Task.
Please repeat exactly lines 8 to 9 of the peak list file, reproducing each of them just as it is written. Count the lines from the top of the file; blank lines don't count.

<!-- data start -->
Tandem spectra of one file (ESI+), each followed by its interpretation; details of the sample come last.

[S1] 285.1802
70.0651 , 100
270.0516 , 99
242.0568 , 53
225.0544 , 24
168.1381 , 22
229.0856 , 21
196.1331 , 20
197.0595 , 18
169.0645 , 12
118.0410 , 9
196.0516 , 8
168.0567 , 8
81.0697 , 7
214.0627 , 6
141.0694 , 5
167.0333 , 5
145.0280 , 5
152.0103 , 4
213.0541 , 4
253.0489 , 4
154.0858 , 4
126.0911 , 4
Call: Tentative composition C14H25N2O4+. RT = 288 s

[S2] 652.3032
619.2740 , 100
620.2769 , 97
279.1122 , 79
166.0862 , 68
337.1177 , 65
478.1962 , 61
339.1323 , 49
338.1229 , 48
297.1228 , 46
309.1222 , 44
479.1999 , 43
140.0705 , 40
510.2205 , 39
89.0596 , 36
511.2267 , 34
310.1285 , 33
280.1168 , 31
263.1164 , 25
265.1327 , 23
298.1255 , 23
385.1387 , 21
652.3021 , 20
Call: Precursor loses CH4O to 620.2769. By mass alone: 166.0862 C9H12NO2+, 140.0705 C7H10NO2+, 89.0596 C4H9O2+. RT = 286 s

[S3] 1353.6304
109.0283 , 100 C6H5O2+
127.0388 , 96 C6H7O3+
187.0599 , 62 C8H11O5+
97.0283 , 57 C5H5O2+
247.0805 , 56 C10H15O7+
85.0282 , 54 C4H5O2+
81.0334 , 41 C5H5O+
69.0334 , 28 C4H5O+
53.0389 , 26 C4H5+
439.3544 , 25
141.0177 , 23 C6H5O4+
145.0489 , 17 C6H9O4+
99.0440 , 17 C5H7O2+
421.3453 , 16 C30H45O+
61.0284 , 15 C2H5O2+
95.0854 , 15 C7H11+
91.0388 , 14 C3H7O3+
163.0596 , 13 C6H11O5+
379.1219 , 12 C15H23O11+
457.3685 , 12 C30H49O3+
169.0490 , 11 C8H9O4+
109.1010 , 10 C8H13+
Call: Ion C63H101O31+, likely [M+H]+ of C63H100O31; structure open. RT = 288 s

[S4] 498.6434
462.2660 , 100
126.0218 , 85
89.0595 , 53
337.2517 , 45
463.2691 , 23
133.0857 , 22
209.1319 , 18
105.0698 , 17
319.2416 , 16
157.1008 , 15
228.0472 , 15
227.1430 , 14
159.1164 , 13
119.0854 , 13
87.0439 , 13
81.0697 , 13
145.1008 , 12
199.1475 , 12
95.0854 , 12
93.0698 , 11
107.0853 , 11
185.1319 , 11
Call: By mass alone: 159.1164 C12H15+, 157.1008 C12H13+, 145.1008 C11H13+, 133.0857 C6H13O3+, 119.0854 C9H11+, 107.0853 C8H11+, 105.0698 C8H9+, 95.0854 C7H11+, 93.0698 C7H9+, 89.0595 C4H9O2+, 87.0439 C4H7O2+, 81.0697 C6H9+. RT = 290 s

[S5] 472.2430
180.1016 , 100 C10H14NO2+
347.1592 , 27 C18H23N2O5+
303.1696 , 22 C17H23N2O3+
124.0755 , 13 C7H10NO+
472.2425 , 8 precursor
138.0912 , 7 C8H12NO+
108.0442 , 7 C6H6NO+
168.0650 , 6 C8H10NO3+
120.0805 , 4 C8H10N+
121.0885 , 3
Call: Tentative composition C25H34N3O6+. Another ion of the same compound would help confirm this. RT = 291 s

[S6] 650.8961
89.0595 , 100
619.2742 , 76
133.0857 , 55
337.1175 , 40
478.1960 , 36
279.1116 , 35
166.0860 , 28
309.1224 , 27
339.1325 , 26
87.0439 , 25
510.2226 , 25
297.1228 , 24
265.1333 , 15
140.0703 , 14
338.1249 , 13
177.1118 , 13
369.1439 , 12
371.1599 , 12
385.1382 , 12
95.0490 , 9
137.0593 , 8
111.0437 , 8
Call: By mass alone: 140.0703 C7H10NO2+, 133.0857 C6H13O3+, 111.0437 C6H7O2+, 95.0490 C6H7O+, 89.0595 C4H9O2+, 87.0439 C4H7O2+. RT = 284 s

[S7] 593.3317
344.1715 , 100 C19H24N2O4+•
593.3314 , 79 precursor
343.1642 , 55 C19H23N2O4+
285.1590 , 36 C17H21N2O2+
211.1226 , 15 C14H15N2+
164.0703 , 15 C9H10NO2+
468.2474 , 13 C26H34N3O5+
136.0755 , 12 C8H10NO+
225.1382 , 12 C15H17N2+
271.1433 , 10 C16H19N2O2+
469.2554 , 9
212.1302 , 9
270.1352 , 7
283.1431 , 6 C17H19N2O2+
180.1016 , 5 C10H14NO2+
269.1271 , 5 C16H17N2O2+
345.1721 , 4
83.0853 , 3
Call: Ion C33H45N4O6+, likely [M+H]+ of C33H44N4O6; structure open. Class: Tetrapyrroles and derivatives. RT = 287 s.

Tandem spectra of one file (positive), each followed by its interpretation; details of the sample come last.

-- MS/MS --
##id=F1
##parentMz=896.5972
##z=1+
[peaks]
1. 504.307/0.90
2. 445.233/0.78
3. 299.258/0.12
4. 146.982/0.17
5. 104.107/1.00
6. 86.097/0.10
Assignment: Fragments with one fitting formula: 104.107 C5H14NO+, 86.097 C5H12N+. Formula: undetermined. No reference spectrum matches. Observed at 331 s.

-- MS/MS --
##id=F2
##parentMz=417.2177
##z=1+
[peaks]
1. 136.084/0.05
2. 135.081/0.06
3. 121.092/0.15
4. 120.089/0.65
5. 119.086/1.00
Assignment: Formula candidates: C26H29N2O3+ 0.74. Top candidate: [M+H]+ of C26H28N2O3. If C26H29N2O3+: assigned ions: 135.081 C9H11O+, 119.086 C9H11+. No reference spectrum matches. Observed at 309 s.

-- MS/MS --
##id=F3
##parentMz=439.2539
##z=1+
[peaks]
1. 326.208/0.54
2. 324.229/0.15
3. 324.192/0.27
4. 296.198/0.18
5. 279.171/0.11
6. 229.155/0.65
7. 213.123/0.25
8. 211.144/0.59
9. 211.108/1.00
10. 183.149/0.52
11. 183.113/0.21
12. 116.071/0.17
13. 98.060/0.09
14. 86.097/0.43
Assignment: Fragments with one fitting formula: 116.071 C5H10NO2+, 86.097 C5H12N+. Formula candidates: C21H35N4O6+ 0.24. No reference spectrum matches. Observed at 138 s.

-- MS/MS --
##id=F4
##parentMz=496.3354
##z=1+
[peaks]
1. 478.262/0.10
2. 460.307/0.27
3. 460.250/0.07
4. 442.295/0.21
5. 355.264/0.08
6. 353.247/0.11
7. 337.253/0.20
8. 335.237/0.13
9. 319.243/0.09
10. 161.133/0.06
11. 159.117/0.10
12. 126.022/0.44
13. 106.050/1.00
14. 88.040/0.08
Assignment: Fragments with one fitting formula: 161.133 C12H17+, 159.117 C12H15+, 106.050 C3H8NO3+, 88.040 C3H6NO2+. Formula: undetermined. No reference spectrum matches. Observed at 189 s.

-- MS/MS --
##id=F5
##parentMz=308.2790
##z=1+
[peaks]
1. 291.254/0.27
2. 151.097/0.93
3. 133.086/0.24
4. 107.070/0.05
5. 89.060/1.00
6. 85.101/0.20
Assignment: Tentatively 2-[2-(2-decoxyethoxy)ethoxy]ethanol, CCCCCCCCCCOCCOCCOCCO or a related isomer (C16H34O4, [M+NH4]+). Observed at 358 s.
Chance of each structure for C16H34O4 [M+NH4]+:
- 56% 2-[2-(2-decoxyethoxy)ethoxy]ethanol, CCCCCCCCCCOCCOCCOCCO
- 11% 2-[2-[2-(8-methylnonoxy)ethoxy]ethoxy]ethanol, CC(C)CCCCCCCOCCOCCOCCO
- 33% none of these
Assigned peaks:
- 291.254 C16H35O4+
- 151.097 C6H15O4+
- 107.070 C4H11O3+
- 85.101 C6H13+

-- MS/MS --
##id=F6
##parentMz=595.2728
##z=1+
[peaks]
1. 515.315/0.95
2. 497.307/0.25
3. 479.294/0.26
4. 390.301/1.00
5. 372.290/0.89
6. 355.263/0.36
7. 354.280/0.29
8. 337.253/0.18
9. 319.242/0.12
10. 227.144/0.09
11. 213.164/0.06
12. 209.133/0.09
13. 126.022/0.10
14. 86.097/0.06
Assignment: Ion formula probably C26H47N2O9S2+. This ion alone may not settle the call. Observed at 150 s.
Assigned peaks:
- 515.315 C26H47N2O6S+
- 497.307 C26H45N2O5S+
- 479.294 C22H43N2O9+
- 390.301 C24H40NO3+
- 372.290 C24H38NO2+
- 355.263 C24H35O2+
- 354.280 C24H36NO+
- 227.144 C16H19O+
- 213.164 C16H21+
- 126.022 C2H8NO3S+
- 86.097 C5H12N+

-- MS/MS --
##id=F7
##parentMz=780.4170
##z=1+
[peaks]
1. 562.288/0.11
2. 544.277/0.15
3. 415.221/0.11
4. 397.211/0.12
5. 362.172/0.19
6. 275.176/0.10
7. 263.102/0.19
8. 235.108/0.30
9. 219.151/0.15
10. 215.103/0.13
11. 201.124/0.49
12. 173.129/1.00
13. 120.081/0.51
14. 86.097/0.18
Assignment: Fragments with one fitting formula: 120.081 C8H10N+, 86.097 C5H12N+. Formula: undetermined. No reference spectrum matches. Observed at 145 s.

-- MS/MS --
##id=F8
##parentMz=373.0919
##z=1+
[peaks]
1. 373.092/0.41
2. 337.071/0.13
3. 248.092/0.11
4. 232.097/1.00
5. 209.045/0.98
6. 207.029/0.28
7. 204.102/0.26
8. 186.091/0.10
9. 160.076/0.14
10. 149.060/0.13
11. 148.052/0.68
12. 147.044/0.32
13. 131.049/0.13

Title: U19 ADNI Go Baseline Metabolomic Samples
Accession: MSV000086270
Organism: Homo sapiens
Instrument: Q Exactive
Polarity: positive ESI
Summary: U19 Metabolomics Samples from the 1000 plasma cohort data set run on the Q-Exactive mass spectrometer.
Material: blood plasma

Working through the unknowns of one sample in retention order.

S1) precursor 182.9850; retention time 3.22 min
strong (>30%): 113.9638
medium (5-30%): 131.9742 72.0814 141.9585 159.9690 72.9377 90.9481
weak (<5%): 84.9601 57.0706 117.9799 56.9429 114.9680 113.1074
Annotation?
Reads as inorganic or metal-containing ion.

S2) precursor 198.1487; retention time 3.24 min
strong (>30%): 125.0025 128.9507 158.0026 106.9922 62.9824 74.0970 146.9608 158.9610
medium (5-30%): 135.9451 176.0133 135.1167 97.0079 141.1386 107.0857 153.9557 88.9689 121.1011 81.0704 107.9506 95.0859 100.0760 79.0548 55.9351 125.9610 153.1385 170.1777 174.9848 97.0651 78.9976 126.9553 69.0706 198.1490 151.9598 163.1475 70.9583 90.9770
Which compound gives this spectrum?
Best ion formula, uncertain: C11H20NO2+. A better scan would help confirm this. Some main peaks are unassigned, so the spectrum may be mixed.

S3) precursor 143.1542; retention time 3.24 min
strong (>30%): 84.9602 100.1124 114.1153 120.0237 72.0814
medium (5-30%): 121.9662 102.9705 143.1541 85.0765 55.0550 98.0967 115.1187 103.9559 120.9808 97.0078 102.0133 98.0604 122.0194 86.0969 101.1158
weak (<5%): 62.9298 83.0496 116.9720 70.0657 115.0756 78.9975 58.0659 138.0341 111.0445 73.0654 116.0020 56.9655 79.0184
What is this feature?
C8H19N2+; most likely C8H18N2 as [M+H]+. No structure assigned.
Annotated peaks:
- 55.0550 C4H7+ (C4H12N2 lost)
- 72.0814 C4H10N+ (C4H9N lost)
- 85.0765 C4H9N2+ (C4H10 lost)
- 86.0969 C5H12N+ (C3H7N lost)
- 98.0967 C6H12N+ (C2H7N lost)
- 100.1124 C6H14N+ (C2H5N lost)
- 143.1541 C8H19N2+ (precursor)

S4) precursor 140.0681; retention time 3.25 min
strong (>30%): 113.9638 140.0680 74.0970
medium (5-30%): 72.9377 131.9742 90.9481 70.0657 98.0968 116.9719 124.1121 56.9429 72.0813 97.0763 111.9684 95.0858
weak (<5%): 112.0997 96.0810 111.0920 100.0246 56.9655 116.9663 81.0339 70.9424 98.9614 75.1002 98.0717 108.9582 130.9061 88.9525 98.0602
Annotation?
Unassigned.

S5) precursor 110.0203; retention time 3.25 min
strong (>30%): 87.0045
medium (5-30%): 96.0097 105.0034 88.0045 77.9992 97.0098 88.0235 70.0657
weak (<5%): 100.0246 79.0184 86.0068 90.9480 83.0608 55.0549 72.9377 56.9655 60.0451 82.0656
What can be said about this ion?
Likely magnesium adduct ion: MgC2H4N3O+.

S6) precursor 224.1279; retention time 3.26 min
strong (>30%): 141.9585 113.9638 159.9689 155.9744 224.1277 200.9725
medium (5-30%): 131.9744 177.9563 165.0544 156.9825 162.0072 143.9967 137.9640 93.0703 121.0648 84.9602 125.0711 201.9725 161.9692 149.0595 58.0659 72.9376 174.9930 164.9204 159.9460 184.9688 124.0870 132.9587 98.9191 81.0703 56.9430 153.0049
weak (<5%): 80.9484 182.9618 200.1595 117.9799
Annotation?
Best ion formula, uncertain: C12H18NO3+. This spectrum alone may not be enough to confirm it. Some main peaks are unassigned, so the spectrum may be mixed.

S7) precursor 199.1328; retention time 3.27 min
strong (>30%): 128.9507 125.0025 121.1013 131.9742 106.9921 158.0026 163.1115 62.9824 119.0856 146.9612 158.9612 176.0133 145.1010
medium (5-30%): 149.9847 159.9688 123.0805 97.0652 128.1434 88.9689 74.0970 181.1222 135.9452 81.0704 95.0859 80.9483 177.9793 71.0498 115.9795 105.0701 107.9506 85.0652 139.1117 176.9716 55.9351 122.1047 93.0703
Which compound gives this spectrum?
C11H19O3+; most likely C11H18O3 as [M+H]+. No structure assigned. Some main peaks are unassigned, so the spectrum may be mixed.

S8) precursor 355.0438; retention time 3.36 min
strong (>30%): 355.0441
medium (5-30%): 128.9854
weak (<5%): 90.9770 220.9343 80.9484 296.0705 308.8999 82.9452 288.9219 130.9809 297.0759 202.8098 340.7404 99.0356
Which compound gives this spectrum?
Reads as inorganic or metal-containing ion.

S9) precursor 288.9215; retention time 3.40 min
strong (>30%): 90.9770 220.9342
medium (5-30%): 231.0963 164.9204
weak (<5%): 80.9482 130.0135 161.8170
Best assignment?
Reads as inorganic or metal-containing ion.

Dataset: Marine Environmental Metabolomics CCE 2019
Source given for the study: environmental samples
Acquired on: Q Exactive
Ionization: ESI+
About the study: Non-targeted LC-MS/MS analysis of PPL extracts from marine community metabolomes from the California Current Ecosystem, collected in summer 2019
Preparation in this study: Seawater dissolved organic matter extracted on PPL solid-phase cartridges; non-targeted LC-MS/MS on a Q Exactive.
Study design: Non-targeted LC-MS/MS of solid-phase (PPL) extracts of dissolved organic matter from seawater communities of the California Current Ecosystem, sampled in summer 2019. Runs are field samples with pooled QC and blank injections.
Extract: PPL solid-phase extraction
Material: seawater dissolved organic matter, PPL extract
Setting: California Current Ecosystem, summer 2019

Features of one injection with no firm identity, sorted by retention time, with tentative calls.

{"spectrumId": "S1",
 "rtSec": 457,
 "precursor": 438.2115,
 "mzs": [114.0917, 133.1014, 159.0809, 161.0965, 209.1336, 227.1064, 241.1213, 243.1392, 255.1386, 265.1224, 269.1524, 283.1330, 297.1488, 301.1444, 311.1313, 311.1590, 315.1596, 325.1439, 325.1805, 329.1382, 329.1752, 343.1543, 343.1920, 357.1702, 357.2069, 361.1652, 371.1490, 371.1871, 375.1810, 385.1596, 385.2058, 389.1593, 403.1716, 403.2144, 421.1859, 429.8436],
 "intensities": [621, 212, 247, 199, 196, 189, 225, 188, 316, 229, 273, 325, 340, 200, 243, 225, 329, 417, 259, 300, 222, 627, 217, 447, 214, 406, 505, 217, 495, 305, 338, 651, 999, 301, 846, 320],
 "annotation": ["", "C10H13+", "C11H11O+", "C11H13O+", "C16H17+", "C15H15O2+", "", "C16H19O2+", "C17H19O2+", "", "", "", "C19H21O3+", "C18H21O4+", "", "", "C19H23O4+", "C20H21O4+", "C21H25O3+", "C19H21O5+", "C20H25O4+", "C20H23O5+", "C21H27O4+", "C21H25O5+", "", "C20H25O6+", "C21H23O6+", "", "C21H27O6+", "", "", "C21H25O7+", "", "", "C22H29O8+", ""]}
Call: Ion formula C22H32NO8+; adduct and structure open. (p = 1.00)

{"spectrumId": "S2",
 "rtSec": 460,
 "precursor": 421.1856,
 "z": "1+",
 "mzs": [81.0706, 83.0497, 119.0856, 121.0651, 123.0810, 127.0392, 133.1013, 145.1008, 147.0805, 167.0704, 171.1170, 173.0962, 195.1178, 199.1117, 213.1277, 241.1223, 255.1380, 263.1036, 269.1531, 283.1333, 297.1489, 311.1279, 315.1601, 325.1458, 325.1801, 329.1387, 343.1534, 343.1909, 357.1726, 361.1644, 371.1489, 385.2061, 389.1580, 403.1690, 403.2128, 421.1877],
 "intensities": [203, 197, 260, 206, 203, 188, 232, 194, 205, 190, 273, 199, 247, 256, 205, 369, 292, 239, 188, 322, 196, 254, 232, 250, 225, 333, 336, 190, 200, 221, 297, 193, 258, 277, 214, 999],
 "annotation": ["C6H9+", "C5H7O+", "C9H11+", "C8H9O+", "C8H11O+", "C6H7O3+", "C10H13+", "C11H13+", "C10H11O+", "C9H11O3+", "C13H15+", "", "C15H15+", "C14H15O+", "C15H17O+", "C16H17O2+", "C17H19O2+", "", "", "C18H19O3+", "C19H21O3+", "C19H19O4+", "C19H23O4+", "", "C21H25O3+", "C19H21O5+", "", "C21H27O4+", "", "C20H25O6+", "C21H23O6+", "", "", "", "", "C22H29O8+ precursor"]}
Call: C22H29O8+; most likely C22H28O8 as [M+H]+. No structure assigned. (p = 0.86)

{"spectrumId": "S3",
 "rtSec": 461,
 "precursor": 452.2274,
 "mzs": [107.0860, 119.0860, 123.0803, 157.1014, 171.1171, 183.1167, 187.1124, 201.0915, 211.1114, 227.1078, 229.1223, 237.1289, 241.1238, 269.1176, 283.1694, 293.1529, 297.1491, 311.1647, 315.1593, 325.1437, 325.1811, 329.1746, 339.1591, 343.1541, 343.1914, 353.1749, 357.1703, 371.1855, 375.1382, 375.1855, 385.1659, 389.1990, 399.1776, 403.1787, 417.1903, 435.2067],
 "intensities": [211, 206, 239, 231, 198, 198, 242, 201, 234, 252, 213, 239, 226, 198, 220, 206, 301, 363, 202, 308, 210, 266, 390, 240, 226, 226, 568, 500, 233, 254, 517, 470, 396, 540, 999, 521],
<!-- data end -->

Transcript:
229.0856 , 21
196.1331 , 20